Dear China; Yours truly, Hong Kong.

There will be no goodbyes. Dream about something else.

It’s called a people-power revolution. It’s a fight against authoritarian rule and that sentiment is rumbling around the world. Revolutions kill too many people however, and starve the rest.

The people of Hong Kong have the guts, the determination and the wherewithal to fight for freedom.  A Hong Kong dream in Washington may be a free, independent democratic country like Singapore, that really hurts Beijing.

People thought the same of Venezuela back in January. It’s not going to happen. Only accommodation by the parties and a peaceful unity of a new kind will satisfy the sides.

Outsiders should take a powder.

by Micheal John

Hong Kong Source: Google Maps Hong Kong
Source: Google Maps
Photo Art: Rosa Yamamoto

Of all the people in the world, Canadians over decades came to know HKers better than Chinese. When Hong Kong was about to leave Britain for China, the Cantonese-speaking HKers flocked to Canada. After things seemed OK back home, they flocked back to Hong Kong as dual citizens. They with the help of Britain and Canada have seen too much democracy to leave it all behind. Freedom is a taste you never forget.

Hong Kong as part of China, yes but like oil and water. Work it out.

Xi Jinping is moving in a very un-accomodating direction across China. The young people in Hong Kong are explaining that.

Totalitarianism is Mr. Xi’s thing. Dirty tricks too are playing out among Xi Jinping’s subordinates who seem willing to achieve the top man’s wishes by any means.

Hong Kong vs China? China vs Taiwan? This may grow but as Xi Jinping increases the totalitarian approach, Mr. Xi’s oil will not mix with millennial water. Both sides must change a little more toward each other’s needs. People seek freedom to create wealth and enjoy prosperity. Whatever they scream at protests, behind it is the wish to be happy.

The sides need to become accommodating and solve their differences. Taiwan and Hong Kong are not going anywhere. Beijing has made that clear. Young leaders of defiance are doing a good job up to a point but the violence in Hong Kong must stop. Sit down. Find a peace or you kill millions in civil war.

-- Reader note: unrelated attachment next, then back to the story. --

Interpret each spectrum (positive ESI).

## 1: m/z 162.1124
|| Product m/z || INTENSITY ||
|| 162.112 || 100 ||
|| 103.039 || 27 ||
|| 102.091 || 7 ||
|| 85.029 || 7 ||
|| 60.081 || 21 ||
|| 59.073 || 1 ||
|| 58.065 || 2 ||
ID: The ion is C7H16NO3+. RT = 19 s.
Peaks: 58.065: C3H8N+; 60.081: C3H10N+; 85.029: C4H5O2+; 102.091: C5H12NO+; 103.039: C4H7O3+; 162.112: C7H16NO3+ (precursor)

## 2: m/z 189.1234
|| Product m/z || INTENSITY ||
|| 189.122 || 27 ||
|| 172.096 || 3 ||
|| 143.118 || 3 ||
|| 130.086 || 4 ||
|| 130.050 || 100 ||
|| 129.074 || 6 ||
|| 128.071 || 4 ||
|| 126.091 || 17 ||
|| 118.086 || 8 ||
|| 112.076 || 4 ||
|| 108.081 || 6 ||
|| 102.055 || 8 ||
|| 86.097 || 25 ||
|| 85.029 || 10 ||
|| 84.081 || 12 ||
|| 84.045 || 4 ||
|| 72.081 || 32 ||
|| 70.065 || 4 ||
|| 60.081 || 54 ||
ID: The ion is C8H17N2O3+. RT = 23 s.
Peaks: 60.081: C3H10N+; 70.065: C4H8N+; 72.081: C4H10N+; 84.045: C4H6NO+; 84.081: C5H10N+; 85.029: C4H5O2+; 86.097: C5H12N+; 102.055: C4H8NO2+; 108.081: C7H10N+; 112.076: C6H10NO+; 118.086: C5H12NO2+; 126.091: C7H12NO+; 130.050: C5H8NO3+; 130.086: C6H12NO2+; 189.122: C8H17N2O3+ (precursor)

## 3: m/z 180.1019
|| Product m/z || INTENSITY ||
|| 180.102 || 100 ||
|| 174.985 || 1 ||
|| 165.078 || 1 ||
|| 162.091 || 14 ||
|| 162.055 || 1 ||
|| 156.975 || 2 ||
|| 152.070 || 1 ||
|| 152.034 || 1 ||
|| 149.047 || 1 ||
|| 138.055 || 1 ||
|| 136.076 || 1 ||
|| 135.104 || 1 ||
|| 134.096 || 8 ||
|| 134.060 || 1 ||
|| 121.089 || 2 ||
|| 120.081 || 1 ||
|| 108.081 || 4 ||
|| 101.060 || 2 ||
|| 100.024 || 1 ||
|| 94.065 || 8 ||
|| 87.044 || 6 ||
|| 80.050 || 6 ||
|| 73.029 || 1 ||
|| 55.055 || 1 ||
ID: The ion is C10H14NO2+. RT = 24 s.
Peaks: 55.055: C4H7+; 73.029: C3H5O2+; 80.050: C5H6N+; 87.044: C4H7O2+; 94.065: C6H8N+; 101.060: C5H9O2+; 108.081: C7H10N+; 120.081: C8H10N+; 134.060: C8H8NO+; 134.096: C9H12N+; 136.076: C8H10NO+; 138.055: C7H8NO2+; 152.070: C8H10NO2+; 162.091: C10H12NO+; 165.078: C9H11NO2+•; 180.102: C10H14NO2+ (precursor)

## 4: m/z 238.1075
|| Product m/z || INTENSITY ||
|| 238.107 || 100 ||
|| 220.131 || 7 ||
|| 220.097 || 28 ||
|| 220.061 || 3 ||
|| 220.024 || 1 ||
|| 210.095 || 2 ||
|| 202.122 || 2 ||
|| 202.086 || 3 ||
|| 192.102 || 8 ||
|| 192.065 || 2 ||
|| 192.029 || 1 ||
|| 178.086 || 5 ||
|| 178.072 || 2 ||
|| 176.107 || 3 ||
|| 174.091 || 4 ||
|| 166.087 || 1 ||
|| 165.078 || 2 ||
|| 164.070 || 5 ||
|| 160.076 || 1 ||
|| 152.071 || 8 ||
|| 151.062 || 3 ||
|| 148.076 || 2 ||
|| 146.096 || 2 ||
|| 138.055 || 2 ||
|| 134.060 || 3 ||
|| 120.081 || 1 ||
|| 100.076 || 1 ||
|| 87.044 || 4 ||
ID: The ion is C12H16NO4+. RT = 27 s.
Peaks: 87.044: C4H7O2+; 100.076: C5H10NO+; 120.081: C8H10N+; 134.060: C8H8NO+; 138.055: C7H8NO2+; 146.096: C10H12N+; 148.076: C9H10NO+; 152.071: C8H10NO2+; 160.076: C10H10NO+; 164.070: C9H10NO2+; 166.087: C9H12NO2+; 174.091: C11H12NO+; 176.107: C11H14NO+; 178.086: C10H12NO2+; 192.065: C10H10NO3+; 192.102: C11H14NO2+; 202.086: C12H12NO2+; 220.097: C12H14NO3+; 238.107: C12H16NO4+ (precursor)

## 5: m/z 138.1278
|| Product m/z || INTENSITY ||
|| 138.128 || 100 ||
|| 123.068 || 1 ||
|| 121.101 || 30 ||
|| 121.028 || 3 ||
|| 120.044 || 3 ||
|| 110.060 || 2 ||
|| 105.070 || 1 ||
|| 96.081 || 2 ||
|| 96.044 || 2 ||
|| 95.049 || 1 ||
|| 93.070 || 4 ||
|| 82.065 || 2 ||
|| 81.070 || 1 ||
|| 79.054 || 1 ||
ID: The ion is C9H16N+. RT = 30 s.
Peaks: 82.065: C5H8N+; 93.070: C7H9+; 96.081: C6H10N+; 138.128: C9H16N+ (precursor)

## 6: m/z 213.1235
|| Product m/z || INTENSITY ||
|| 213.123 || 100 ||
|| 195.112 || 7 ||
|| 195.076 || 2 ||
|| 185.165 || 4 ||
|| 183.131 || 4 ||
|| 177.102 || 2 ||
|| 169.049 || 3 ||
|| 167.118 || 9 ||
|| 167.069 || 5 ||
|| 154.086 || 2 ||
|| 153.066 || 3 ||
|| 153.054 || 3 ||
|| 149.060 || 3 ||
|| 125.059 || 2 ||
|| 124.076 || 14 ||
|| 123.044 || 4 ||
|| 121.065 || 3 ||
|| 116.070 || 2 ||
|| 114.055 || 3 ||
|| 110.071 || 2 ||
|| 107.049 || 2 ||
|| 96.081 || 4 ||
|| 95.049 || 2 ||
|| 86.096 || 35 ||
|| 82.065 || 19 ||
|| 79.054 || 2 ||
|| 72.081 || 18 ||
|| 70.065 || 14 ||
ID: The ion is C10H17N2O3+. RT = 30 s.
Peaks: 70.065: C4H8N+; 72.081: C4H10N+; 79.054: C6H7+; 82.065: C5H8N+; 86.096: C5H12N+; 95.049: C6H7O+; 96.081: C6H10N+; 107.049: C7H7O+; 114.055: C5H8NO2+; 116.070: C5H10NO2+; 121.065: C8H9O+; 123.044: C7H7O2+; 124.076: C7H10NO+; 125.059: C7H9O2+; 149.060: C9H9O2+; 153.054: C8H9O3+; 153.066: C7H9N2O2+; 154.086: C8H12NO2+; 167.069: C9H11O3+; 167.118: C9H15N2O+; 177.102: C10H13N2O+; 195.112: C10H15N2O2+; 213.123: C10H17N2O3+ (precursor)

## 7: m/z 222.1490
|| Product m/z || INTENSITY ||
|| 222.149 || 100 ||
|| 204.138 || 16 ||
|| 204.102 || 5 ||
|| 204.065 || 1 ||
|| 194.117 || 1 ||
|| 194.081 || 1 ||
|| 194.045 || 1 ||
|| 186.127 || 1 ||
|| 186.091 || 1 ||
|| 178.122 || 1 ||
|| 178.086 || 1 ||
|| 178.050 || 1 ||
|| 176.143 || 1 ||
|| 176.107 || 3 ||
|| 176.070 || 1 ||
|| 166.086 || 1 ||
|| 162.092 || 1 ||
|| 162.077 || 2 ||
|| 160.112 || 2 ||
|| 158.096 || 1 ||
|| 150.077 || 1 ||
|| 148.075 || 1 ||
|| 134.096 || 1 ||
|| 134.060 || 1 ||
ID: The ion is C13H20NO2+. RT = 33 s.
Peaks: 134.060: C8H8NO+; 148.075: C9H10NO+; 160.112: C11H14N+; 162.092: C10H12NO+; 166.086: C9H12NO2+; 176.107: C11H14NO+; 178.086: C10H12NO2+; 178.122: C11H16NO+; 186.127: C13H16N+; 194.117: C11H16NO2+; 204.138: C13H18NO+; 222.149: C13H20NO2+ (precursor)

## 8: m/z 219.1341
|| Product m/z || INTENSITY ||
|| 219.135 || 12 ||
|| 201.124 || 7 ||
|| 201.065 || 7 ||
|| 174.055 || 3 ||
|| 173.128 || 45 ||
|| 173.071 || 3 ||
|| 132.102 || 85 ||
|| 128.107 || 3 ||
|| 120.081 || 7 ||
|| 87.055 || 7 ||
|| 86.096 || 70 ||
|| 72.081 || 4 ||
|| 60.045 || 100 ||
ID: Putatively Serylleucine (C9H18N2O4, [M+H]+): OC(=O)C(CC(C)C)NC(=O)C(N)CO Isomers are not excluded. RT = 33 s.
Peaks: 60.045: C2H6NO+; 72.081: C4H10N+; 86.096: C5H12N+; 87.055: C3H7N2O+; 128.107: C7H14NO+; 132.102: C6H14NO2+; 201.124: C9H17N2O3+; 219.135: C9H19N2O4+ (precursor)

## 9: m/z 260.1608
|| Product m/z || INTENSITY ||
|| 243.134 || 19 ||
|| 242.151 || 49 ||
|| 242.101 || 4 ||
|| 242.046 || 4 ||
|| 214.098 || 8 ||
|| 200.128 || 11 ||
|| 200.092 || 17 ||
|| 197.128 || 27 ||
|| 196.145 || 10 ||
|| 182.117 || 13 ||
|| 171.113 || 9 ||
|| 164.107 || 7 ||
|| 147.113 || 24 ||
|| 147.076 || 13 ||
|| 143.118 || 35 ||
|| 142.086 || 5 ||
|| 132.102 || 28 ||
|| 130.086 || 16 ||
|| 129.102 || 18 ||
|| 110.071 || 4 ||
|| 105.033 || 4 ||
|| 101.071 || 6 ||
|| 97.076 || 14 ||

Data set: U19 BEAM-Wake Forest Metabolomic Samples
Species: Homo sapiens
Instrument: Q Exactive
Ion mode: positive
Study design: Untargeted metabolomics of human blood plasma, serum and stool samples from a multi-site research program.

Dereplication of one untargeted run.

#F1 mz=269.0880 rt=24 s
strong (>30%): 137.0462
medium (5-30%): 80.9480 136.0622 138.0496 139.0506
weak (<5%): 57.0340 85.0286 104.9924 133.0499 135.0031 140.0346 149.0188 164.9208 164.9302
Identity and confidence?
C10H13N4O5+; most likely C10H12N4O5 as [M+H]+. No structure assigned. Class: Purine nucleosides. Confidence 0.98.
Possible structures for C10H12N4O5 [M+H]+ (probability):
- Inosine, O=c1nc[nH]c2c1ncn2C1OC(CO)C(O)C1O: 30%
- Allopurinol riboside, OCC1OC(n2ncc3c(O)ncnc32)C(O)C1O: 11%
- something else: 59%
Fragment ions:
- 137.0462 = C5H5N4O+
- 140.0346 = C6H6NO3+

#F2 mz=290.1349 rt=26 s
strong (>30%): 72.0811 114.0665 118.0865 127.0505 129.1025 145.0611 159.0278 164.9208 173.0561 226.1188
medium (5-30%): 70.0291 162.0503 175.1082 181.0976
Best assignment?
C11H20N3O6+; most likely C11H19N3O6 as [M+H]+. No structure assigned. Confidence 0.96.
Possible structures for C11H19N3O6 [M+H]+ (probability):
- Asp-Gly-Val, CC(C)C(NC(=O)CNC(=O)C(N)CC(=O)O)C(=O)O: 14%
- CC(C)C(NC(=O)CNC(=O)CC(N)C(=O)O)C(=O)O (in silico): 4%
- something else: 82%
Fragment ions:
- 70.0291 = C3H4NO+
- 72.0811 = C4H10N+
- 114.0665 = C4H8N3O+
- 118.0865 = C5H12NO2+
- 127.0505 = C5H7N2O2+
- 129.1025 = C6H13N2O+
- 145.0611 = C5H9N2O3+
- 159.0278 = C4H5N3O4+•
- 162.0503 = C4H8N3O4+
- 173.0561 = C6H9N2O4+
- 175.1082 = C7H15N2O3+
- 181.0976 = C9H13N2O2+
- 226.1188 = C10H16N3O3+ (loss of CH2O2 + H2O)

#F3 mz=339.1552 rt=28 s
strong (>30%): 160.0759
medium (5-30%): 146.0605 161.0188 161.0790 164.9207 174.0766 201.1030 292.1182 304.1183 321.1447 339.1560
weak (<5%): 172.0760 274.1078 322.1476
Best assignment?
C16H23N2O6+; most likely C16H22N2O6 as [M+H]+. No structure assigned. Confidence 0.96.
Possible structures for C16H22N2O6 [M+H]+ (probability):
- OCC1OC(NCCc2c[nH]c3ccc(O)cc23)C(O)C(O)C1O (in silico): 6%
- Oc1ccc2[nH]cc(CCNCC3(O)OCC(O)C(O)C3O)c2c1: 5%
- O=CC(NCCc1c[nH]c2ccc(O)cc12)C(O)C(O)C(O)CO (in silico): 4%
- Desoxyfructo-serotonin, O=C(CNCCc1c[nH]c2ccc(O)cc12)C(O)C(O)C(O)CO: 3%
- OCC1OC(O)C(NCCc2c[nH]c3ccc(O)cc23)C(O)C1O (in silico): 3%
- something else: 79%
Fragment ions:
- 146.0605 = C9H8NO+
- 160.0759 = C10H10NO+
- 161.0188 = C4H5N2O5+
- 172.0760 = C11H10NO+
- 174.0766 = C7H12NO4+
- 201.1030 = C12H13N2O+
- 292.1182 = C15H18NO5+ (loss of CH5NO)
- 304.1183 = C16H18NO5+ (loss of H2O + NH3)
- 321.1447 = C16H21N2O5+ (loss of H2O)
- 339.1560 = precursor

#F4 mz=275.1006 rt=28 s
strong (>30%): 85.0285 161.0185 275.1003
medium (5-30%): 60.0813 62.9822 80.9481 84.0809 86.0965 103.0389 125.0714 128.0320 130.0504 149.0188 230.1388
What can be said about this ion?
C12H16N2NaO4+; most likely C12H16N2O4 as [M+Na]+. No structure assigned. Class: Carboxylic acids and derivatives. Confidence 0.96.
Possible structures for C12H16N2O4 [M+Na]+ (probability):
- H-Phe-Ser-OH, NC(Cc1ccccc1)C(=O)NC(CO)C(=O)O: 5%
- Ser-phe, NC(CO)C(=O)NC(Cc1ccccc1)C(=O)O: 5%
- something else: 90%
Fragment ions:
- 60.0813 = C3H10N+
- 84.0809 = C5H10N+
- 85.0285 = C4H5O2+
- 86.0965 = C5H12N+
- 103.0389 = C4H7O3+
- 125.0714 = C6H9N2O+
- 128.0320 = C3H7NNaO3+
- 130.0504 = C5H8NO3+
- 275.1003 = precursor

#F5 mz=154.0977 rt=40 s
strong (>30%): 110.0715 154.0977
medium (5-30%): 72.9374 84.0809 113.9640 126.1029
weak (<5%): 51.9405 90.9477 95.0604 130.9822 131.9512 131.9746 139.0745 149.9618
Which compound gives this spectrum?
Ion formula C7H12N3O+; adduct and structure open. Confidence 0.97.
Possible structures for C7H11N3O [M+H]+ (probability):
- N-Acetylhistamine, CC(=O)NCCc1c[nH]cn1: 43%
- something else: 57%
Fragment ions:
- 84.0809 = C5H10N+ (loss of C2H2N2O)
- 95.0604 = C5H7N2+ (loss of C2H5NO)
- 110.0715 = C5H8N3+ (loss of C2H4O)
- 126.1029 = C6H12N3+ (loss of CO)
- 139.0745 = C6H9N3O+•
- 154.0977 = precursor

The Dirty Tricks appear to come from the outside. staffers in Hong Kong believe but can’t yet prove that the “white shirts” and a few others have been plants of the Guangdong police forces and maybe Beijing’s military intelligence operators. Once Beijing has made this investment of risk the next steps may be more draconian and bloody. Dialogue and accommodation is desperately needed. Somebody from the outside is stirring up the university students as well. Dangerous games are being played with the people’s lives.

Feminine-Perspective Magazine 11 August, 2019 Hong Kong
Photo Credit: AP
Photo Art: Rosa Yamamoto

“Those are Guangdong’s people,” says a RINJ Foundation member in Hong Kong. “Something stinks, right on my very street.”

In any case malign events gave the Communist state media an opportunity to declare Hong Kong in an aura of “dark terror”. But nobody is buying this.

Beijing has shown restraint but some of its antics are losing credit for the Communist Party. Talks are needed and a clear deal for Hong Kong must be negotiated. What Beijing tried to pull on Hong Kong with a sneaky totalitarian rule-of-law imposition was reprehensible.


People seek freedom to create wealth and enjoy prosperity. Whatever they scream at protests, behind it is the wish to be happy.  Listen in this manner.

Now Beijing has been trying to punish persons and companies (like Hong Kong carrier Cathay Pacific) with employees spotted in protests by facial recognition cameras and software.

Protesters are using cheap lasers to confound the cameras. Adversarial actions will likely go back and forth until something happens to shock senses and it will go over the top or stop.

The Civil Aviation Administration of China has told Hong Kong’s flagship carrier that from Saturday, staff members who took part in “illegal protests”, “violent actions” and “overly radical activities” in the city would not be able to fly to or from mainland China.

Is this more draconian bureaucratic authoritarianism to please the supreme leader? Outrageous yes, but plainly dysfunctional.

Conciliation toward finding accommodating solutions is a better approach than bullying. Both sides are better than this. HKers want to feel free. If they don’t, short of Beijing jailing everyone, they will leave to other countries again.